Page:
So what’s with all these libertarians injecting the language of social justice into the liberty movement lately? These bloggers talking about privilege? Wut? Those women. Such serious.
Dudes,* to be honest, I kinda empathize with your discomfort with the left-libertarian social justice chatter. Whenever I see feminism co-mingling with fat-activism, or LGBT rights, or economic lefties, it irks me in a hard-to-articulate way. All of these causes, well-intended though they may be, seem to my mind inherently separate from the goal of achieving widespread recognition of women’s equality and humanity. Sure, people-of-size face specific discrimination that thin people don’t, but we live in an ad-supported, media-saturated world, what are you gonna do? And what does Ellen Degeneres’s right to marry her partner have to do with rape culture?
Of course, I’m not obese, gay, or poor, so I leave space for the possibility that I’m missing something. It’s not obvious to me why these fights should all be under the same umbrella, but I assume a poor, black, transgender sex worker has some insight that my experience as a credentialed white aunty with no kids and a 401(k) has failed to impart. As such, I don’t typically barge into the website of such a person and 1.) demand that they justify themselves to me, or 2.) insist they’re not real feminists.
In a similar vein, I don’t know what life is like for a lonely divorced father, or for a woman whose spouse hurts her, or soldier suffering PTSD, or a person dealing with the lasting effects of child abuse. The hell if I know what life is like for hard-up nerdy young men who seem terrified of women. (NB: Almost everyone who hasn’t given much thought to their own behaviors thinks of themselves as basically “nice.” If anything, Tumblr should ridicule the clueless narcissism running rampant in America).
So what does any of this have to do with libertarians and priv-checking?
Familiar, buzzwordy arguments against “playing identity politics and collectivizing people” because it “reduces people to a skin color or body part” confuses a cause with an effect. Sure, we are all unique individuals. Of course, plenty of existing systems and institutions treat a lot of ostensible individuals as members of groups, and have considerable control and influence over their lives (see: criminal justice, urban planning, education, welfare, entertainment, advertising, etc). Describing the effect of an institution that sustains pervasive inequality isn’t the same as causing or reinforcing that inequality. Really, we should be smart enough to recognize this.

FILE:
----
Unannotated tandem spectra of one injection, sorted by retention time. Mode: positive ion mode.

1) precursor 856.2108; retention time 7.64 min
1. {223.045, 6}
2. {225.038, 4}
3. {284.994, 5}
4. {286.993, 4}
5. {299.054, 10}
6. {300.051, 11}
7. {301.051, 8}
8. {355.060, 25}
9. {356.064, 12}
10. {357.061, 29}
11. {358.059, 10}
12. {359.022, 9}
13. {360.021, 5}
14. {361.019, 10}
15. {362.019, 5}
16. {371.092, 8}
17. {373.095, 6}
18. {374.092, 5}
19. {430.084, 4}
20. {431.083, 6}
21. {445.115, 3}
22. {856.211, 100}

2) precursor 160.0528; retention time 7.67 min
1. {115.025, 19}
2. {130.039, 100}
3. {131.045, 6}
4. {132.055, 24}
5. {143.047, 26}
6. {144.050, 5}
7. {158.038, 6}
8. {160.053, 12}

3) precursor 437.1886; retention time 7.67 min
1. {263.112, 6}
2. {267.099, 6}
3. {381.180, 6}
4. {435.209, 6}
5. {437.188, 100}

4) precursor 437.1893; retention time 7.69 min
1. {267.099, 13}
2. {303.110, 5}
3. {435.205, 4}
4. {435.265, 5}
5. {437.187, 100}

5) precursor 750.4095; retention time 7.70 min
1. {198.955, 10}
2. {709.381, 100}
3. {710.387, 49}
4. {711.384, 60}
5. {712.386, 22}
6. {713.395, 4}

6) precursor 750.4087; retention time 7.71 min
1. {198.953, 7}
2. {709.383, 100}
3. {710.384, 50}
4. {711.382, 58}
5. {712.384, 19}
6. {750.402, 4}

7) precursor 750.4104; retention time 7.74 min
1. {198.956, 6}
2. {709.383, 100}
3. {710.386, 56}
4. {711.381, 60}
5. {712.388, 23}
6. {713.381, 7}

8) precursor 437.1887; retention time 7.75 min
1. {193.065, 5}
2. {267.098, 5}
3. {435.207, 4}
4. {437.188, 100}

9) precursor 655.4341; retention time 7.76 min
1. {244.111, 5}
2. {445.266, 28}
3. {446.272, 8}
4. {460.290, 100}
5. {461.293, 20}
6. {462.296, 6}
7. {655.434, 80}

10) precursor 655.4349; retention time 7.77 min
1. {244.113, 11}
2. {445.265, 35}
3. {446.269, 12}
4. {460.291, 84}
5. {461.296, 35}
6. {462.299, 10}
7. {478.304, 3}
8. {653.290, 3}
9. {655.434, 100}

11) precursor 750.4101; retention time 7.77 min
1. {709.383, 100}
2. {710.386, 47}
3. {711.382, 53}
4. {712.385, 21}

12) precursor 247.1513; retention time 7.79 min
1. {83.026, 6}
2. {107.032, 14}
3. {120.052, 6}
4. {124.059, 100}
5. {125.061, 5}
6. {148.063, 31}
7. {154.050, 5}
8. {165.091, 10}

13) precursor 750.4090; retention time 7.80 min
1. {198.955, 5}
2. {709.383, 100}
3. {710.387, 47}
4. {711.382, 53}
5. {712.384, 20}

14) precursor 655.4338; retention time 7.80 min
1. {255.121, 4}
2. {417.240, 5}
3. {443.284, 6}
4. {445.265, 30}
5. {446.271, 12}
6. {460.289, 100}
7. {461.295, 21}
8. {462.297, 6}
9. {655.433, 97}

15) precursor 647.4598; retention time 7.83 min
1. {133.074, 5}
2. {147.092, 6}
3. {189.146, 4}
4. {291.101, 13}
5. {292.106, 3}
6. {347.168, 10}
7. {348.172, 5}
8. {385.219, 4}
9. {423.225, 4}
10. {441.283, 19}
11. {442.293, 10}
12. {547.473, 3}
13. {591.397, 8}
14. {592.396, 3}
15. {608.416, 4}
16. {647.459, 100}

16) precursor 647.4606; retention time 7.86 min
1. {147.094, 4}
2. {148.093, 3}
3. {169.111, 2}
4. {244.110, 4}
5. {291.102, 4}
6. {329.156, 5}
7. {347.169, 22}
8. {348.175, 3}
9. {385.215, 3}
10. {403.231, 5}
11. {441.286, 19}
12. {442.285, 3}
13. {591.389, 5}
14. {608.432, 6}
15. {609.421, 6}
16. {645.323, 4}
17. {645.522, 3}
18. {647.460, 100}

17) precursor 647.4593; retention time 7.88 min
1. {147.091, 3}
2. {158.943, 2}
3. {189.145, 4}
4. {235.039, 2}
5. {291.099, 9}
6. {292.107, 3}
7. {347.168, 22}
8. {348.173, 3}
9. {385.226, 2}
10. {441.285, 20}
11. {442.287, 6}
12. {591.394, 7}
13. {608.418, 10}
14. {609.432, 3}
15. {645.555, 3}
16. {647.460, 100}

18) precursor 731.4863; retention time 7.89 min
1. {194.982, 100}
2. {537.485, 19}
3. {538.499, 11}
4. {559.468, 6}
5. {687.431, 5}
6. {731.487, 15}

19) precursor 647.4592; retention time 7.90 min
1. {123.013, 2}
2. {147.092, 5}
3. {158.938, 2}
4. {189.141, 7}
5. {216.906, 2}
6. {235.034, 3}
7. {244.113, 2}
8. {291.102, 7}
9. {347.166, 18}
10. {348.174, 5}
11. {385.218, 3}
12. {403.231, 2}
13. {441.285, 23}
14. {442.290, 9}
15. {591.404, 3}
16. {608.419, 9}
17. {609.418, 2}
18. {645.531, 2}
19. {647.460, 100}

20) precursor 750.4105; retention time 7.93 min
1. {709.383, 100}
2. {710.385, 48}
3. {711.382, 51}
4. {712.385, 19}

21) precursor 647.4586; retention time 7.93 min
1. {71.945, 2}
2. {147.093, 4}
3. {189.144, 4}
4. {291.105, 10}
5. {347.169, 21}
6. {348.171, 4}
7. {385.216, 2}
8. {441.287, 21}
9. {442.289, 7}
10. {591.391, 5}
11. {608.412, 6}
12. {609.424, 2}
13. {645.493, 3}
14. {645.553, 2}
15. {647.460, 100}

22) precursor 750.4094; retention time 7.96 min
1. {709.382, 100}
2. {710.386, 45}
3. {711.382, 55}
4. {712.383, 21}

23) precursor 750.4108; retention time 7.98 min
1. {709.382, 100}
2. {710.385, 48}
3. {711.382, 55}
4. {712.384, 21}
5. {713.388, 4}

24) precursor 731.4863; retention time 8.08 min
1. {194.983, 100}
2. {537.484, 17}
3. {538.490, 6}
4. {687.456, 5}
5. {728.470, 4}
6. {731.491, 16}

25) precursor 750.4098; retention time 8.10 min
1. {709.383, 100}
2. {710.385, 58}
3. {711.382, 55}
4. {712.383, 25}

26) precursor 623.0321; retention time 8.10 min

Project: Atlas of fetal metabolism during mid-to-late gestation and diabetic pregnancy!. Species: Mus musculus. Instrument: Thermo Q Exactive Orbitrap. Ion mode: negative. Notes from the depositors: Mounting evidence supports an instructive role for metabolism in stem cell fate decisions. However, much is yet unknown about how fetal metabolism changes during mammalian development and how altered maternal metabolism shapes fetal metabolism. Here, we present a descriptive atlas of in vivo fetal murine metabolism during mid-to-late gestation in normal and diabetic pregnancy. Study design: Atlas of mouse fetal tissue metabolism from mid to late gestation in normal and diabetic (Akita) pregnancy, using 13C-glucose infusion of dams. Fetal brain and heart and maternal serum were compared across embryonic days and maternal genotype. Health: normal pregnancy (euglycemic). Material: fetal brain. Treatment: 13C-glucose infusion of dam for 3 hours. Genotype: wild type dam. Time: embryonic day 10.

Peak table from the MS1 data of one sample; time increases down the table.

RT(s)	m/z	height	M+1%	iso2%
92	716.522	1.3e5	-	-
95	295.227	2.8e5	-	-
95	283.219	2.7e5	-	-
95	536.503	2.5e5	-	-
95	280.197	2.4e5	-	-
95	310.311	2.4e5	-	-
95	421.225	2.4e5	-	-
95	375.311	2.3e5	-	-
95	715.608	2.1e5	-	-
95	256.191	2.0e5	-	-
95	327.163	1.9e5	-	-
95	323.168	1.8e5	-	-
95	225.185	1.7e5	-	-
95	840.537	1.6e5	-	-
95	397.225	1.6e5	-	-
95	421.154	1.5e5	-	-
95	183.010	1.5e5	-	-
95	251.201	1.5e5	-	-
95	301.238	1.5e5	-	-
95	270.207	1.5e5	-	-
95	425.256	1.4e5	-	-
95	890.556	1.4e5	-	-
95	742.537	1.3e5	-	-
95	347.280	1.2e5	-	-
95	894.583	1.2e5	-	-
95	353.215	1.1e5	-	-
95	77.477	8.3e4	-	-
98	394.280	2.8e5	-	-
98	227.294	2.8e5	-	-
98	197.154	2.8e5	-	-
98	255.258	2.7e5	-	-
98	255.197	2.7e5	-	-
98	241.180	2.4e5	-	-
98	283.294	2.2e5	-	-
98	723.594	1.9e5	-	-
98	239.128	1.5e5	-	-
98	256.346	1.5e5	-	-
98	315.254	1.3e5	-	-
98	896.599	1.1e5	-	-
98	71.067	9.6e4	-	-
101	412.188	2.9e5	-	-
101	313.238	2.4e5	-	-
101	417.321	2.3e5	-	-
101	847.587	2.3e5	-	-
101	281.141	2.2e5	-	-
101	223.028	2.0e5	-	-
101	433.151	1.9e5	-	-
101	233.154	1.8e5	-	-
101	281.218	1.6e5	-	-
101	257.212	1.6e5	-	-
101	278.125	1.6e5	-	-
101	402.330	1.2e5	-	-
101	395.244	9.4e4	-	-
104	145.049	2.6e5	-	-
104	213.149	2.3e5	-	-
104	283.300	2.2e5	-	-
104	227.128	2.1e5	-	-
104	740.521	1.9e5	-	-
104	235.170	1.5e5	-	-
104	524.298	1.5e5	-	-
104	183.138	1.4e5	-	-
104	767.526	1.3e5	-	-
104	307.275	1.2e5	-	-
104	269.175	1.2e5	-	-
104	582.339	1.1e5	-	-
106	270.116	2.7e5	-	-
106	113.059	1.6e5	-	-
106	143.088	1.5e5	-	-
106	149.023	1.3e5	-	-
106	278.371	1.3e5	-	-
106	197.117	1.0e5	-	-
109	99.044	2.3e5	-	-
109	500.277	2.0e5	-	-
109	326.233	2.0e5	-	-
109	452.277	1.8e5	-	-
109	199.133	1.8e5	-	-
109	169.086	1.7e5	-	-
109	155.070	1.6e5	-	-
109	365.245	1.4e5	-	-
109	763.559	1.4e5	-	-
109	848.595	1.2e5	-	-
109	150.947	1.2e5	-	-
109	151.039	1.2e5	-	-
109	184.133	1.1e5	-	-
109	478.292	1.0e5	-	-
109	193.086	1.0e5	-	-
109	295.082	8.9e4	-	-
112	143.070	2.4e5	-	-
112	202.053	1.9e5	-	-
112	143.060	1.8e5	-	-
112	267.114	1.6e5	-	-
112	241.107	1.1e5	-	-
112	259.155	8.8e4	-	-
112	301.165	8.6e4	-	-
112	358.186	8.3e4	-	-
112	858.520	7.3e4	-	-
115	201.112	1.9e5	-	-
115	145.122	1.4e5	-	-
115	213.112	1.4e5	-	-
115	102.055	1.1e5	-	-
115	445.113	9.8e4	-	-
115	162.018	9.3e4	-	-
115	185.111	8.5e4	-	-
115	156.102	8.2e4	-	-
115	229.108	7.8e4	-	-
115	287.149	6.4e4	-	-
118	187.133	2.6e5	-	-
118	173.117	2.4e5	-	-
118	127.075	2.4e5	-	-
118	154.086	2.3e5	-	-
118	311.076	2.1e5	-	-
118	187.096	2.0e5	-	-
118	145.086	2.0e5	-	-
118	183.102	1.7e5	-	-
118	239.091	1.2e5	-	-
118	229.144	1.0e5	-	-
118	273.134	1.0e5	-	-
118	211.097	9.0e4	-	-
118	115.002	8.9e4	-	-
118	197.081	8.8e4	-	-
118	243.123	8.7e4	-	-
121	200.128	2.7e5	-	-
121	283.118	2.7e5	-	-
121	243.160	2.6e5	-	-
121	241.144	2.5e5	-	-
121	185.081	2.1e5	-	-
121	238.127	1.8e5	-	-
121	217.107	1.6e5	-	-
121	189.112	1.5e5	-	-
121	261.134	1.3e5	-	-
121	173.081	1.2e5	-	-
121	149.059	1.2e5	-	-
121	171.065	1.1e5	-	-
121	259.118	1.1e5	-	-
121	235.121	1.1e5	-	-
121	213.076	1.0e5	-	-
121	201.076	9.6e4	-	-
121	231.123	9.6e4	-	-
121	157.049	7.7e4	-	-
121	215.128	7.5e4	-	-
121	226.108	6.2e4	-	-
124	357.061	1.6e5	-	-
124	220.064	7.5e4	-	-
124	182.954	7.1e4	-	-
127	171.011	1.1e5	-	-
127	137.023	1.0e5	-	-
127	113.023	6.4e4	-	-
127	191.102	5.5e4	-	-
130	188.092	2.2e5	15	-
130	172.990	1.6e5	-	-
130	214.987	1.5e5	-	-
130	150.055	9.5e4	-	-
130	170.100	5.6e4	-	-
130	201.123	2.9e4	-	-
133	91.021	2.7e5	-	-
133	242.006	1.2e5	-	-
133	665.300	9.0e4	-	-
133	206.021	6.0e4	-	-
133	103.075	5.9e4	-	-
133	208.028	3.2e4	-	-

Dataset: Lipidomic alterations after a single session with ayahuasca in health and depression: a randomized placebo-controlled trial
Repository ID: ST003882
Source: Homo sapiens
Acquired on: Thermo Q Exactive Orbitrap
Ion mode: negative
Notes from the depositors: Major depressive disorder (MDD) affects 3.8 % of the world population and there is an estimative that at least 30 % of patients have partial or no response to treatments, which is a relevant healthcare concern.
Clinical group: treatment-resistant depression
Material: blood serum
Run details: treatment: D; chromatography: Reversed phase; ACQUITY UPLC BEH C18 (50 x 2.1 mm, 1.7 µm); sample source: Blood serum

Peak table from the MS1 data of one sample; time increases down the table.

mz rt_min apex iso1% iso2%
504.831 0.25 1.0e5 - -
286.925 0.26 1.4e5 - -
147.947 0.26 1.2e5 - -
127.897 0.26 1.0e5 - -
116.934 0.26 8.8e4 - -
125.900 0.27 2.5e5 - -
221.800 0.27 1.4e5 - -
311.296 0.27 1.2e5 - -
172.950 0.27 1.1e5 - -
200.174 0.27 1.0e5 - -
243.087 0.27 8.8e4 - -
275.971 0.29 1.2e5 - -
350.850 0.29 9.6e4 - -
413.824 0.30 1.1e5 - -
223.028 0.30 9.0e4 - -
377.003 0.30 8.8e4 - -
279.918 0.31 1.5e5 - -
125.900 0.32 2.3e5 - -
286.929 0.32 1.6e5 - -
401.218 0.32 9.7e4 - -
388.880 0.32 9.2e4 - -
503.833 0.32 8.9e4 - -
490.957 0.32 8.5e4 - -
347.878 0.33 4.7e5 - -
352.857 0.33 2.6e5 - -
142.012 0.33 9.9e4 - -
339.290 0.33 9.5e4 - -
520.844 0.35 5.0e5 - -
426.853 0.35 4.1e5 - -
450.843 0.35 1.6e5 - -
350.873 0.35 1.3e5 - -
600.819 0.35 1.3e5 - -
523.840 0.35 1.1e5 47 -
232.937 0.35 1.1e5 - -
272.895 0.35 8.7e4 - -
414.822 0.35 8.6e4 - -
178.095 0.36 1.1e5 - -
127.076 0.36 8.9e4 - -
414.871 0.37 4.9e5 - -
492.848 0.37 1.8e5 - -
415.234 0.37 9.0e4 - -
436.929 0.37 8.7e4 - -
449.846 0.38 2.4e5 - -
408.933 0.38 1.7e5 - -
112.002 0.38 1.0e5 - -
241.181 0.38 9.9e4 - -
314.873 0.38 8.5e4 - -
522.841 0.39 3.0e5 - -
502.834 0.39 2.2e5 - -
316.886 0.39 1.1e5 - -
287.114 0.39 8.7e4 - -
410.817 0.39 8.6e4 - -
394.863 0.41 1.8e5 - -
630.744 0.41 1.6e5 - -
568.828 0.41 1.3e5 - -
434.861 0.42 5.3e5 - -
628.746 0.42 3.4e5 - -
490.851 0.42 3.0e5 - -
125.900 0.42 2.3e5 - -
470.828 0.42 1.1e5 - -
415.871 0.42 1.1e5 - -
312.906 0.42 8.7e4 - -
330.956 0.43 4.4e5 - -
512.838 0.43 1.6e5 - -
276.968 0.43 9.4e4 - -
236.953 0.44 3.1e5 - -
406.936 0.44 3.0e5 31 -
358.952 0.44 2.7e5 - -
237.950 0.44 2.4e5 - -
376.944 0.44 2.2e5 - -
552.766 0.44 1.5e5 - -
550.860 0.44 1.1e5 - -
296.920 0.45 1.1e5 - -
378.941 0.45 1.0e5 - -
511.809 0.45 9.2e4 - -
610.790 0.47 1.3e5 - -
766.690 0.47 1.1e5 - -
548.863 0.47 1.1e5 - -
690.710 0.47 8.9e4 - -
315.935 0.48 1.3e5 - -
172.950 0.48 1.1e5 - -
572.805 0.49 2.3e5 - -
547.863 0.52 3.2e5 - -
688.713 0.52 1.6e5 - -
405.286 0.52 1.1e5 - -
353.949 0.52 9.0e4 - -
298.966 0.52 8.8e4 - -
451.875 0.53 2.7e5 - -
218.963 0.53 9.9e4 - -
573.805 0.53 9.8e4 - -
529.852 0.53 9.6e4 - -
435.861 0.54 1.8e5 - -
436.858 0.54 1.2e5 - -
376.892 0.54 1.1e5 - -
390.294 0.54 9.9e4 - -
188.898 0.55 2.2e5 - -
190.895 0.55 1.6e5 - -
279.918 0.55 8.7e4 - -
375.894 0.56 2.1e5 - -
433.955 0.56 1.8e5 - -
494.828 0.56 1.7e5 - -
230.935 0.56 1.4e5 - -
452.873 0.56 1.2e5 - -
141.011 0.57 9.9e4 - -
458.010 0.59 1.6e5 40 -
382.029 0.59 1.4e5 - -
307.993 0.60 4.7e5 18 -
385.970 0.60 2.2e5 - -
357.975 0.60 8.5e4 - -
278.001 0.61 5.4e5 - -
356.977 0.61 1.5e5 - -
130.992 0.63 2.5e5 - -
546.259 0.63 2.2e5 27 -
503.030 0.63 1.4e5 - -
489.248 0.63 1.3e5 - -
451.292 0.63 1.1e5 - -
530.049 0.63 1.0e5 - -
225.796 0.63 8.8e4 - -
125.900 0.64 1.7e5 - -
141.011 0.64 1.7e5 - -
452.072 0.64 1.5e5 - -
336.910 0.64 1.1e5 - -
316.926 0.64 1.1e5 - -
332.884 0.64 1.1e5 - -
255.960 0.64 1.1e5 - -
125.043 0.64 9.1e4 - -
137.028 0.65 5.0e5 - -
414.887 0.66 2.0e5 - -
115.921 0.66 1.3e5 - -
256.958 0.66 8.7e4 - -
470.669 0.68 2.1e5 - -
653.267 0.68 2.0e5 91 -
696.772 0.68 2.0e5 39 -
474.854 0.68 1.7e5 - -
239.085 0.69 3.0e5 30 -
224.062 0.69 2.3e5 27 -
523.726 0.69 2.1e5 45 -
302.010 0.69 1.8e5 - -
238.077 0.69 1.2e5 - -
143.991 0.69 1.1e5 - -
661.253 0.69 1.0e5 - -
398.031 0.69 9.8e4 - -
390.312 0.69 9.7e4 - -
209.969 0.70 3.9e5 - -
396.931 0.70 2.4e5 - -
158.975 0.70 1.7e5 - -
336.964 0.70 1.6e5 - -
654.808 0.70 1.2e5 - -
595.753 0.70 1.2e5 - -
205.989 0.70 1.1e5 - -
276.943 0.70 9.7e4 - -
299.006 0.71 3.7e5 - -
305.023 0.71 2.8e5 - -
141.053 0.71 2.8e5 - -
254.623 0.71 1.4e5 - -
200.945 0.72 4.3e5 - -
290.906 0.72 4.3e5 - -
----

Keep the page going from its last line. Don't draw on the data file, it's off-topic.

“So what, are you saying libertarians have a moral imperative to fight private coercion and systemic injustice?” Not exactly. If anything, you should do nothing. Stay out of the way of the self-described libertarians who want to address these issues. Even if you don’t agree with them or understand their aim, the fact that these conversations are happening is a good thing. Libertarianism isn’t going to suddenly change into a leftist, redistributionist movement just because a subset of activists are exploring the concepts of oppression and inequality.
I’ve heard a lot of skepticism expressed about the left-libertarian wing. That they’ll never convince lefties to abandon the “Oppression Olympics,” the focus on inequality, or the redistributionist politics. I think this opinion takes too short of a view. If we’re sure that economic freedom and personal freedom are inextricably linked, if free market economics really is responsible for “lifting all boats” and mitigating inequality, then isn’t it wise to widen the audience, rather than wasting our time fighting each other over messaging?
The Libertarian Party has so far proven to be a dead end. We can fight about whether this cycle’s candidate should be socially moderate vs. actively courting the LGBT crowd, but in the end we’re arguing over 0.5% of the popular vote. Right-libertarians and fusionists certainly have their role to play, but to my eyes, they’ve yet to accomplish much in the way of tolerance within the GOP. As I noted last week, the best outcome for the left-libertarian project is if it gradually produces greater acceptance of pro-market arguments and policies within the liberal-progressive movement. It’s admittedly a rather pragmatic approach, but a liberty movement that wastes its time on impossible, first-best outcomes (abolish the state!) isn’t a movement – it’s a circle-jerk. We can do better than this.
*”Dudes” is gender-neutral. Or should be, anyway.
To clarify the beginning of this post: I’m actually cool with all the aforementioned rights’ groups claiming space under the feminist umbrella. I’m cool with not understanding it on a gut level, and I’m cool with them being there even if I *wasn’t* cool with it. If that makes sense.